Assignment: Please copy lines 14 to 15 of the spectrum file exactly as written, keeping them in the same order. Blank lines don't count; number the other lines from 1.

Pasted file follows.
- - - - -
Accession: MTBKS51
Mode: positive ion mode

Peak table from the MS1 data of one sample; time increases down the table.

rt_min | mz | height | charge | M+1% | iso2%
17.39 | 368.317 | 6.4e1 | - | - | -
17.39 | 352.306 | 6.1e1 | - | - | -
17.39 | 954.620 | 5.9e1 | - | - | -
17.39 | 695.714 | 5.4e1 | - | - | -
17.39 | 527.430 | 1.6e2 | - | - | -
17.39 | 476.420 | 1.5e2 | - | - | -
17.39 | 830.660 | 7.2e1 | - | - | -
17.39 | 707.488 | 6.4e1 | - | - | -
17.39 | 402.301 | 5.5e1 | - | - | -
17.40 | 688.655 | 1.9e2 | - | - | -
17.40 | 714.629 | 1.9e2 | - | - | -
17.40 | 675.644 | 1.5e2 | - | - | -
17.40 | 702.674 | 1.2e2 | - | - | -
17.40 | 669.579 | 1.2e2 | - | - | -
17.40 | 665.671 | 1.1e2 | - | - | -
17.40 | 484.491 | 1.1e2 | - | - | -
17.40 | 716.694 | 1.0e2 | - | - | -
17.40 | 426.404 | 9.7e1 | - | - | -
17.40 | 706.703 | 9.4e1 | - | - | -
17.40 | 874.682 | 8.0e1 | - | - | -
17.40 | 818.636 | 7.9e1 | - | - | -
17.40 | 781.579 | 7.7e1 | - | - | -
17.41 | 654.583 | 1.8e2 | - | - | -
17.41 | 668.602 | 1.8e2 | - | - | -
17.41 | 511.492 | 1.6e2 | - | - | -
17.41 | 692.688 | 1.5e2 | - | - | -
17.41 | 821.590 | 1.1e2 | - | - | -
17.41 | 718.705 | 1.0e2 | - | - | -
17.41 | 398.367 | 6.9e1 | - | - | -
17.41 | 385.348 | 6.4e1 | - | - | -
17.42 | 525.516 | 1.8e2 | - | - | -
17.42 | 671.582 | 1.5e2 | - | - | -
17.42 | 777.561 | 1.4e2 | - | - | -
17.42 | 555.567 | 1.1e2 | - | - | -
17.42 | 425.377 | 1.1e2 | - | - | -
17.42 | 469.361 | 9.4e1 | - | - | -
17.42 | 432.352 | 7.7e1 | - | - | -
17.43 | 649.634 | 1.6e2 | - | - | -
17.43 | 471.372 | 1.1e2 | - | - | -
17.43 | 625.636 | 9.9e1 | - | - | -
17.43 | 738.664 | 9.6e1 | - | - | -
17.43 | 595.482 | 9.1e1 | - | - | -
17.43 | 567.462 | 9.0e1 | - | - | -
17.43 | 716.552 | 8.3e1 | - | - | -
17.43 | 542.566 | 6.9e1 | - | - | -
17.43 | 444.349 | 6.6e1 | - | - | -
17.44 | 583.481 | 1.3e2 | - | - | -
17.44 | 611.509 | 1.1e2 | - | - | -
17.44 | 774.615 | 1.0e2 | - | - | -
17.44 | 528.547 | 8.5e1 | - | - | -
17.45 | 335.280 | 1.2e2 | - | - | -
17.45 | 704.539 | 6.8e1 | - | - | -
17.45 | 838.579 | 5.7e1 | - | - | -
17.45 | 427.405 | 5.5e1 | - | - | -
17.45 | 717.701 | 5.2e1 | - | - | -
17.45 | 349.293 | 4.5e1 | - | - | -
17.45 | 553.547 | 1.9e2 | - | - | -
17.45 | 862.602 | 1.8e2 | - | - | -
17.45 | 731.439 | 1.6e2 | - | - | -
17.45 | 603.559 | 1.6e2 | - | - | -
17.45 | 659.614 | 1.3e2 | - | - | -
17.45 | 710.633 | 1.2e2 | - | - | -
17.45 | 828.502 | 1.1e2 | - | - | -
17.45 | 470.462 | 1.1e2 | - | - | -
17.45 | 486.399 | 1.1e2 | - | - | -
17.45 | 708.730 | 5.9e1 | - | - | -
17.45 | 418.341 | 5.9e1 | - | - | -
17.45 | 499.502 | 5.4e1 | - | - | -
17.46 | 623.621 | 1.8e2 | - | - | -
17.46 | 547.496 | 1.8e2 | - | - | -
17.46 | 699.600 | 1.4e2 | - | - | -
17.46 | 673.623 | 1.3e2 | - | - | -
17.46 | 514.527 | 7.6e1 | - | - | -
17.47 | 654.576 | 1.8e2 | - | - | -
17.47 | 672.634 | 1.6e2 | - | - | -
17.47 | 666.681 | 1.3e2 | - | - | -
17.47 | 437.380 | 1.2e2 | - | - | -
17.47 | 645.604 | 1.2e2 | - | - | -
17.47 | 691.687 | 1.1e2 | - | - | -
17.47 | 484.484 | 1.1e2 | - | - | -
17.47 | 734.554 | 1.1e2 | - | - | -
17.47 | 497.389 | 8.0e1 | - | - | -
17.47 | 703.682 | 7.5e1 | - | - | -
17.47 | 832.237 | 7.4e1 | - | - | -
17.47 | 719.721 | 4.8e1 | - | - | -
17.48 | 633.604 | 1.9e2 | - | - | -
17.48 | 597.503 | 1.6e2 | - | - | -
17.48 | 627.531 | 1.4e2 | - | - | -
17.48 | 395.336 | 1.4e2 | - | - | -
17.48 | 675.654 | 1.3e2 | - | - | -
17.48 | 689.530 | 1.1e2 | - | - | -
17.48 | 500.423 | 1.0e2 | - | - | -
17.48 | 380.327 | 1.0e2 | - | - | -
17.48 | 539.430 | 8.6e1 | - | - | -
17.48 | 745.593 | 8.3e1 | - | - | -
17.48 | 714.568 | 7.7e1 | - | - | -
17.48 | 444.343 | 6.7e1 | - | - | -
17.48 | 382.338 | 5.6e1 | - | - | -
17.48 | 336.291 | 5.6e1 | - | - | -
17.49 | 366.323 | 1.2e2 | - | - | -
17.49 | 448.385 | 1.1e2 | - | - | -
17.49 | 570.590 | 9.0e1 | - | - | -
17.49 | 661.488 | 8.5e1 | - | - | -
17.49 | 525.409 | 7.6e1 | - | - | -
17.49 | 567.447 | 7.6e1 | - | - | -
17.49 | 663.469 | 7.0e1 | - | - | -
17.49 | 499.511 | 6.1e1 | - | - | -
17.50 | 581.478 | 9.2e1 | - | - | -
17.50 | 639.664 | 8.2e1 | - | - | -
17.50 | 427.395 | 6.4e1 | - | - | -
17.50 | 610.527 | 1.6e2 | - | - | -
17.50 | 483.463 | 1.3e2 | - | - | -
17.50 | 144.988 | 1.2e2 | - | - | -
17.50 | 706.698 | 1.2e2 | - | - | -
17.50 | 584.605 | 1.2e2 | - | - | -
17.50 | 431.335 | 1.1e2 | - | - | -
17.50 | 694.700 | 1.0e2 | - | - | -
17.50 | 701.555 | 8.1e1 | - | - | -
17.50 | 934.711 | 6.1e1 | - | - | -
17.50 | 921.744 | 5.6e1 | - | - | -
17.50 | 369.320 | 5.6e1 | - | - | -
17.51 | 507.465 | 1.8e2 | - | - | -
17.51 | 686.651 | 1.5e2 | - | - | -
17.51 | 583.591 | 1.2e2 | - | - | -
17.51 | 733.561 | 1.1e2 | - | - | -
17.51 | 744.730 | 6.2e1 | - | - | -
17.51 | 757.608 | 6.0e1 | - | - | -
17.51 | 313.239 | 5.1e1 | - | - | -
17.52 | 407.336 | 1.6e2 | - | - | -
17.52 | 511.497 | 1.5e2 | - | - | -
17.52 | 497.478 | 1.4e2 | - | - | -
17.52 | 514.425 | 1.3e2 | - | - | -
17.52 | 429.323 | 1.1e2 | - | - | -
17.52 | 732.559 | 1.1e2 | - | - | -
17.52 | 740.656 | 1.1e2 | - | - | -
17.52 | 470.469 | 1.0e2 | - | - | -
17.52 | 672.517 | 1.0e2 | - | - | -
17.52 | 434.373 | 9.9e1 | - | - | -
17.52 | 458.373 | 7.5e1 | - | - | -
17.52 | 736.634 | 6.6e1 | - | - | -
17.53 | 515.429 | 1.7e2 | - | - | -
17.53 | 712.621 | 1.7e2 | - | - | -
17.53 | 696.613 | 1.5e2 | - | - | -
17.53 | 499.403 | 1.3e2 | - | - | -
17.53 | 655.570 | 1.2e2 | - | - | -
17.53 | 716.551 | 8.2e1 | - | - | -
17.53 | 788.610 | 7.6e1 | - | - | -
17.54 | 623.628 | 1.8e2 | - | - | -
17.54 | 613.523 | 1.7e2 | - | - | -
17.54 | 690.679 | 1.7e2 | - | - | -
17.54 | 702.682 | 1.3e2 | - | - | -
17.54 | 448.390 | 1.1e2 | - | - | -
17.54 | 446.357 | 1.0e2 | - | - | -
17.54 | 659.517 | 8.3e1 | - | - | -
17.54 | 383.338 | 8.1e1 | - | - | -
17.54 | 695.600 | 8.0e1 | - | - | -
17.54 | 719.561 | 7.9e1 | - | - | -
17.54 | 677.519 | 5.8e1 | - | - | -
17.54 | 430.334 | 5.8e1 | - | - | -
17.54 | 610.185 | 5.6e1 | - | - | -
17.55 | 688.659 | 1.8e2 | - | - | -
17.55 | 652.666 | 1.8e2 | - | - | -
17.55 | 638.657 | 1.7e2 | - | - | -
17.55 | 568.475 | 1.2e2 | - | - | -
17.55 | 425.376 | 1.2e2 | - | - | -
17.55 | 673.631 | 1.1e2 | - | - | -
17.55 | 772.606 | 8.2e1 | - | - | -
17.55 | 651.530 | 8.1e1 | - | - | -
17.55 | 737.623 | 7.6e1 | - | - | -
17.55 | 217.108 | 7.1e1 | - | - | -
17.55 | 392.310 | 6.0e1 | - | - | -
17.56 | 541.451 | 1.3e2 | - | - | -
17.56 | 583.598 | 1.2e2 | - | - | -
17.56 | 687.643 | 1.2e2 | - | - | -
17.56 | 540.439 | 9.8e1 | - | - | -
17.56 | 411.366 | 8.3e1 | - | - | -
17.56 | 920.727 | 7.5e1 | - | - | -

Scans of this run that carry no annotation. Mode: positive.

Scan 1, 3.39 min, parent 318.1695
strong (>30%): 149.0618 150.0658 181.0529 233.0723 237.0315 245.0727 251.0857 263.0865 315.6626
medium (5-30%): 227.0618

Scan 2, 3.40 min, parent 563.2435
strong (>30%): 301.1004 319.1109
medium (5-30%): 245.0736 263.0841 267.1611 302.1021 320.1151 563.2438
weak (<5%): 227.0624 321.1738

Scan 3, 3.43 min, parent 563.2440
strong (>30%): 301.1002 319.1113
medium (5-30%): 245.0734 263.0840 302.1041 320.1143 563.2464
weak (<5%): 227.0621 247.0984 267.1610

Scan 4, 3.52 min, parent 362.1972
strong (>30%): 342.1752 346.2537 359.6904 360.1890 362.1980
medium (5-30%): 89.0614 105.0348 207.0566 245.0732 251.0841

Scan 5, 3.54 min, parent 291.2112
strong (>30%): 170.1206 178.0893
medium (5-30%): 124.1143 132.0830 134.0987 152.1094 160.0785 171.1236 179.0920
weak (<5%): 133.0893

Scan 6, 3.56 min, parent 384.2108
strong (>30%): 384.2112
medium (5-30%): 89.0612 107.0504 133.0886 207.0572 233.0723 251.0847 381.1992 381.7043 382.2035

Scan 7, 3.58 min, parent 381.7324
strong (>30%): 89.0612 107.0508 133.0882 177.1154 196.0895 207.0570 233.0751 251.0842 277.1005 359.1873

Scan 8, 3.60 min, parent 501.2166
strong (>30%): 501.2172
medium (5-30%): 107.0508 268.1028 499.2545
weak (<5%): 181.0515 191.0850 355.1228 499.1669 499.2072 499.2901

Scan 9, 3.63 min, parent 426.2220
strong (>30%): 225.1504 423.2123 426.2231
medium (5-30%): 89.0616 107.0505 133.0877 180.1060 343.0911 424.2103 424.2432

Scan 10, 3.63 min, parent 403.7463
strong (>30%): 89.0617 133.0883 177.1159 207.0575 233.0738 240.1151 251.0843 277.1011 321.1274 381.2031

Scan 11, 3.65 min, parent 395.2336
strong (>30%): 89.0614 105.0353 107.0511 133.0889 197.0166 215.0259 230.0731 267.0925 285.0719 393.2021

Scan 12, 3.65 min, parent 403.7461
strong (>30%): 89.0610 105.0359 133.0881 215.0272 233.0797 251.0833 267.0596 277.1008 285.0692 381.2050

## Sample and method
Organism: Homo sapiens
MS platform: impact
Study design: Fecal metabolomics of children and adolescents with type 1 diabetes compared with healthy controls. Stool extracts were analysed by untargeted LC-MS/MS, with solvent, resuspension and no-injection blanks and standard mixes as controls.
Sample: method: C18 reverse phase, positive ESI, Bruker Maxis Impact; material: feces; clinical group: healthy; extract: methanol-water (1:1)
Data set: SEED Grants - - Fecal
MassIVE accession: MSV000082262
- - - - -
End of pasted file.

17.40 | 688.655 | 1.9e2 | - | - | -
17.40 | 714.629 | 1.9e2 | - | - | -